Except here, there's a peg-happy dad (Dharmendra) playing the lovable semi-villain. Called Dharam Singh, this thug lives with his younger son Gajodhar (Bobby) and the two make a dishonest living conning people. They unwind over drinks at the local bar (that's two item songs for you), and have a heart-to-heart once in a while.
Meanwhile Dharam's older son Paramveer (Sunny) lives in Canada with his mother (Nafisa Ali), a shrieking blonde wife and their two kids. The two families haven't met or spoken with each other since decades. But when Paramveer learns that his father and brother are in Benares, he sets out to unite the family.
On reaching Benares, he meets the father-son swindler team and to win them over, Paramveer turns a partner-in-crime. Meanwhile Gajodhar has fallen for cutesy tourist photographer Sahiba (Kulraj Randhawa, of TV serial Kareena Kareena), and has to face the wrath of her trigger-happy brothers in Punjab.
The story is simple enough, and effortlessly folds in the romance. The part where the two brothers con their way and begin living in Sahiba's house is reminiscent of Dilwale Dulhaniya Le Jayenge.
But Yamla Pagla Deewana is less about the film, and more about the Deol trio. It's not every day that a famous father-sons team plays real-life roles on screen (the Deols were last seen together in Apne, 2007).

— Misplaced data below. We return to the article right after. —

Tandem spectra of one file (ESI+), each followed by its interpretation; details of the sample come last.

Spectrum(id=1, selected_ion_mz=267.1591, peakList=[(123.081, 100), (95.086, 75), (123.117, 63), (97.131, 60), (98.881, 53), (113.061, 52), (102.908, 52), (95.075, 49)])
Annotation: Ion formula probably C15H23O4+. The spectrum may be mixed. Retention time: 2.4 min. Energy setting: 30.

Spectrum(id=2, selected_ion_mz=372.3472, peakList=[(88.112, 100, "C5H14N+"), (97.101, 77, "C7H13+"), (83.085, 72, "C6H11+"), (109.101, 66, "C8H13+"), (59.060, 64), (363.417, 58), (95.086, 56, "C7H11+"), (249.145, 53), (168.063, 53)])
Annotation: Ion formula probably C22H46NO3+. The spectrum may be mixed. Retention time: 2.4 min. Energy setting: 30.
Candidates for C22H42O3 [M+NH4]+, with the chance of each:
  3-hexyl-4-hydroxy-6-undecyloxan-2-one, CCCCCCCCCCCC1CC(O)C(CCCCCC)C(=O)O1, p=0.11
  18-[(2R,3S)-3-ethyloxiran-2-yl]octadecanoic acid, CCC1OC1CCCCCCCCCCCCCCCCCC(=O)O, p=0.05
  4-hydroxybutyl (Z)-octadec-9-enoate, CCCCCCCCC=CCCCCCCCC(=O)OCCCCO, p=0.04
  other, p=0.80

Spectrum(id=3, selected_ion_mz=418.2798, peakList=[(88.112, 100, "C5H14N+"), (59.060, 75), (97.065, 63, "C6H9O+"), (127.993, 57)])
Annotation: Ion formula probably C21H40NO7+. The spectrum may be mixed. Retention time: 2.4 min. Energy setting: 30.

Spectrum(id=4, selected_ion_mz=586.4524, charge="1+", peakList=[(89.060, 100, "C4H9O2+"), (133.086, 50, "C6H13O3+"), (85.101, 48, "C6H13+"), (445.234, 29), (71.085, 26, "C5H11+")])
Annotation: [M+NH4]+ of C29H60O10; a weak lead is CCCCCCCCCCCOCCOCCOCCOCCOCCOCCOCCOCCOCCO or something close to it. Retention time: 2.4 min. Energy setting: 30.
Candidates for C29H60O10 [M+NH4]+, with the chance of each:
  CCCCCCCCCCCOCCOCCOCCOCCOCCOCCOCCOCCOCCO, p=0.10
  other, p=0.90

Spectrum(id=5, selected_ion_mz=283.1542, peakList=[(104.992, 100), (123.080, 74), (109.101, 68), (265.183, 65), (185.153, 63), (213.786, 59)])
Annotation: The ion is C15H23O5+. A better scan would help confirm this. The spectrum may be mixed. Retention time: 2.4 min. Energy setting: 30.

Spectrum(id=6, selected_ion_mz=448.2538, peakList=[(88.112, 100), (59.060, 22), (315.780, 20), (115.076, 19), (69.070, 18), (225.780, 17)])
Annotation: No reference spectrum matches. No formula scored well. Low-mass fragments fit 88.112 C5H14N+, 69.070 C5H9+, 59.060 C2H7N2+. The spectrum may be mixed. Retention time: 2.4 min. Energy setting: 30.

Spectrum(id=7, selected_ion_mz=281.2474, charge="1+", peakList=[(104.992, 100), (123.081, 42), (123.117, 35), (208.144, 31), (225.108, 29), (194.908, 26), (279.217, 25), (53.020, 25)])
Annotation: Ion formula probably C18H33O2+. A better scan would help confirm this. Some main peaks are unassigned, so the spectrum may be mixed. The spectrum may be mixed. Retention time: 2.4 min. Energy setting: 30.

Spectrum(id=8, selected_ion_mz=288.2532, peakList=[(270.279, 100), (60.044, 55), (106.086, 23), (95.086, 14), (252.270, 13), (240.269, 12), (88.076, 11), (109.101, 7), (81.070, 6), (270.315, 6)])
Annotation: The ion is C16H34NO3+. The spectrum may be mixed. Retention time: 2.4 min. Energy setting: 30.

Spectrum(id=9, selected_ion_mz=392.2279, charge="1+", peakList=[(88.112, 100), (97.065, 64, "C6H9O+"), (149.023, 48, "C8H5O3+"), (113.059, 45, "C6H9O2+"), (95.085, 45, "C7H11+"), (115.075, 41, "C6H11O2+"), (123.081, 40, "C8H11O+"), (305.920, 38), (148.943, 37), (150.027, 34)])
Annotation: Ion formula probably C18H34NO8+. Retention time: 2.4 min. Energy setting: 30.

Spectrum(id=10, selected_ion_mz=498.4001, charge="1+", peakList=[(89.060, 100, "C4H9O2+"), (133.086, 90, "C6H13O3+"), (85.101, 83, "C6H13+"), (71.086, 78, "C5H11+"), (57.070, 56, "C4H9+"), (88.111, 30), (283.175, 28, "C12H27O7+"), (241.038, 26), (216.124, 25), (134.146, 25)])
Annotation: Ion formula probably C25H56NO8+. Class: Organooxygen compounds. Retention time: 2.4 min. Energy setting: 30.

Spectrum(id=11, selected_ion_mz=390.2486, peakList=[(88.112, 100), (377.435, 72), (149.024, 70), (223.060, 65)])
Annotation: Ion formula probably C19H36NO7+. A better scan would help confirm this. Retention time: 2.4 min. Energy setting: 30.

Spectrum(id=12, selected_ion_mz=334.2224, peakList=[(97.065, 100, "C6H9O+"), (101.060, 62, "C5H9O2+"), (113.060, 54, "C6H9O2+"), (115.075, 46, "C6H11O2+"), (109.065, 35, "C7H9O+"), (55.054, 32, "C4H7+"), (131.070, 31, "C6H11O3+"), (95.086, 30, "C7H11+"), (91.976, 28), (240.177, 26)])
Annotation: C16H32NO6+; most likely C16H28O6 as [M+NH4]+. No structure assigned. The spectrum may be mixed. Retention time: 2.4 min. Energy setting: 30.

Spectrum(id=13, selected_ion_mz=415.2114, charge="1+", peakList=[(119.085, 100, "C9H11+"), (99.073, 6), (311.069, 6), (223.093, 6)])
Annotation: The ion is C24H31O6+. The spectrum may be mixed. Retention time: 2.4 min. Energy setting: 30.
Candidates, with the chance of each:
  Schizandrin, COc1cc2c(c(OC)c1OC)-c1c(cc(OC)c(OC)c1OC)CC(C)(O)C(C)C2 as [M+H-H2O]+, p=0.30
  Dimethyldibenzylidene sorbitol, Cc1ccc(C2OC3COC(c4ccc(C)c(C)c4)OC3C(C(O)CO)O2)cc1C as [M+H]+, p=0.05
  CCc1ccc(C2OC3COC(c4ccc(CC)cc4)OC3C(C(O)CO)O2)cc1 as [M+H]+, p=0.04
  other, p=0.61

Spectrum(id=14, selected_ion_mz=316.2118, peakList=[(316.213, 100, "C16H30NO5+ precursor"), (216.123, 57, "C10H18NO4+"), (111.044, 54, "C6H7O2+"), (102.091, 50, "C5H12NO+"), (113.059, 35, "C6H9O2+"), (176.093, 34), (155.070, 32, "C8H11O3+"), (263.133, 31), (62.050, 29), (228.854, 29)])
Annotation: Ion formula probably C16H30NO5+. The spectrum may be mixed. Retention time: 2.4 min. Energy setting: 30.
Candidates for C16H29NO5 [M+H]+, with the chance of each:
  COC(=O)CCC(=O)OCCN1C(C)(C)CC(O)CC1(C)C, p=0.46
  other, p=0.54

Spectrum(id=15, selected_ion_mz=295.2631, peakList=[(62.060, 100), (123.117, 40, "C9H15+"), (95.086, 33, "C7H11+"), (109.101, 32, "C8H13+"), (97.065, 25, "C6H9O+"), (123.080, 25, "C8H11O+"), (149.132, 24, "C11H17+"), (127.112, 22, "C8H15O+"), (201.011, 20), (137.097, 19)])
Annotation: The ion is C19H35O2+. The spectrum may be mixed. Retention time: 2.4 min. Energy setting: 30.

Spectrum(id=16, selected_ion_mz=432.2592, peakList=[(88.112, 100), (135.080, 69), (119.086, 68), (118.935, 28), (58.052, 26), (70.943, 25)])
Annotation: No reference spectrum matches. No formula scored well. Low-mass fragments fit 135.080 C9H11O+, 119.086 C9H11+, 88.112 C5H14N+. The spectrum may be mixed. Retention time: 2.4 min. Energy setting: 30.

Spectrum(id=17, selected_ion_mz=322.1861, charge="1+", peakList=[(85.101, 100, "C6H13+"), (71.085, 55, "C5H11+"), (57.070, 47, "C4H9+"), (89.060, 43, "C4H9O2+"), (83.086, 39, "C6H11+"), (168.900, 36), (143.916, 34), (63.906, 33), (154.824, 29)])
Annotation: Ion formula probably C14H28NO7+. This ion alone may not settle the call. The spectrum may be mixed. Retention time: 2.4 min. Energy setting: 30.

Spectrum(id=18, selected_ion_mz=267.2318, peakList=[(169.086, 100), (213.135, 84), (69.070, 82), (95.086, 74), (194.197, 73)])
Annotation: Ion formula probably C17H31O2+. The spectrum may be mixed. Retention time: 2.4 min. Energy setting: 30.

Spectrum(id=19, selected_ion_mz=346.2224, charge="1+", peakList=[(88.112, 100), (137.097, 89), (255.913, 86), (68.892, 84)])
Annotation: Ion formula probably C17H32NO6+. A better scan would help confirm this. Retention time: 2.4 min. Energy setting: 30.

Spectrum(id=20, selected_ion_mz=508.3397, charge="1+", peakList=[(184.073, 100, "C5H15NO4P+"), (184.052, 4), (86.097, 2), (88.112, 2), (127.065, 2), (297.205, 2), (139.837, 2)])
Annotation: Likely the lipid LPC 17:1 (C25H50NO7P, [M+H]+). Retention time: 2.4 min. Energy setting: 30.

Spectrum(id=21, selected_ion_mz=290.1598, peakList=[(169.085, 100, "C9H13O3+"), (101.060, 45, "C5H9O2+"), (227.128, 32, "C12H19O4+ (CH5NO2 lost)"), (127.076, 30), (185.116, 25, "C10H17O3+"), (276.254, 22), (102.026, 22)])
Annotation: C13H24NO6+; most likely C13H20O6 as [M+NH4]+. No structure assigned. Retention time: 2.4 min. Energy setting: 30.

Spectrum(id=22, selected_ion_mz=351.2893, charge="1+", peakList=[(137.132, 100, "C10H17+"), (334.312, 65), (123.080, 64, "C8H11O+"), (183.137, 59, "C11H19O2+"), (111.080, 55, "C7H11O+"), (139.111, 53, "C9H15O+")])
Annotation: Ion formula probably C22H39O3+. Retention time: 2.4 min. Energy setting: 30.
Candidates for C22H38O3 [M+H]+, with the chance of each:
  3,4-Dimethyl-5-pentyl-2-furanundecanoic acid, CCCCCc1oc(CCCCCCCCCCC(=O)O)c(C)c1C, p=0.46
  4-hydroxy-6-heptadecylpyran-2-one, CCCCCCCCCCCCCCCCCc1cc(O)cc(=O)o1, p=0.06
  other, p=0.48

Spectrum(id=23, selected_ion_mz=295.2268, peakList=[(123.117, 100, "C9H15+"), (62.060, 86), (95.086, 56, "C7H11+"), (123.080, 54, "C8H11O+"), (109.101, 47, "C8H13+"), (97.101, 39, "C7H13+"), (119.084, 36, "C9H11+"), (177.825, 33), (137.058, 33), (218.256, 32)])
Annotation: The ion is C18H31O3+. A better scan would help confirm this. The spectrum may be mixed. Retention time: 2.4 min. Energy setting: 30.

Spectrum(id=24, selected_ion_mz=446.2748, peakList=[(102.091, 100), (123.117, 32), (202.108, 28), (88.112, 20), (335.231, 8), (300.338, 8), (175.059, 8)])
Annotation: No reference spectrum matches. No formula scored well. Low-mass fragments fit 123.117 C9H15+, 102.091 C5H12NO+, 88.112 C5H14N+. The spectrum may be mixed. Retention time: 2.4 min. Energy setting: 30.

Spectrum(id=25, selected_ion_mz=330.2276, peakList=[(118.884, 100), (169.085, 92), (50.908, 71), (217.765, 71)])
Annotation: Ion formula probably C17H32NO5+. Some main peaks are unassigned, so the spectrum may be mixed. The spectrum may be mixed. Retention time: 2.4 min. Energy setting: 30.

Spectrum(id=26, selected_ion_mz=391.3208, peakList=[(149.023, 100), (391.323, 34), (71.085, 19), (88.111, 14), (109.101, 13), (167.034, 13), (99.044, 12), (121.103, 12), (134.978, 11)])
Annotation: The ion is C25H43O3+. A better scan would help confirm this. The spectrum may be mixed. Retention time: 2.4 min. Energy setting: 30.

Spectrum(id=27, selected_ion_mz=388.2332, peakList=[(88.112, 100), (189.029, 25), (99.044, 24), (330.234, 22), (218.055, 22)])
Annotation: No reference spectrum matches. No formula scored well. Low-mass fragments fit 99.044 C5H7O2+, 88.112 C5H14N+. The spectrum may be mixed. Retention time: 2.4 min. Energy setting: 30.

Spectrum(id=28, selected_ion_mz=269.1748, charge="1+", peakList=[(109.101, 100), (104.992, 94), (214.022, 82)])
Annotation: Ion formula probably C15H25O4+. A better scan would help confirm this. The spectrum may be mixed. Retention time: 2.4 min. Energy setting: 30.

And the Deols do exceedingly well. Each has a definitive role. Dharmendra's characterisation of a lovable rogue is a bit wonky even as he lustily hits on foreign tourists calling them "meri Madonna". But his charm is still undiluted and untouched by age.
Sunny Deol is in form especially in the superbly choreographed action scenes. These scenes, reminiscent of Rajnikanth-style action, have Sunny being hit with a metal rod and the rod breaking, and pots being flung at him which he breaks one-by-one.
Bobby has the comedic and romantic portions where he performs uninhibitedly. Kulraj Randhawa makes a confident debut and is a talent to look out for.
The portions where the film falters are the seedy item songs and the ODing on maa-behen swearing. The second half is stronger than the first, where the pace falters constantly.
Samir Karnik (Kyun! Ho Gaya Na, Nanhe Jaisalmer, Heroes) makes a film that could have been indulgent but is not.
It may not be the slickest film around, but it's got the emotions and the laughs. Worth a watch!
Verdict: 3 stars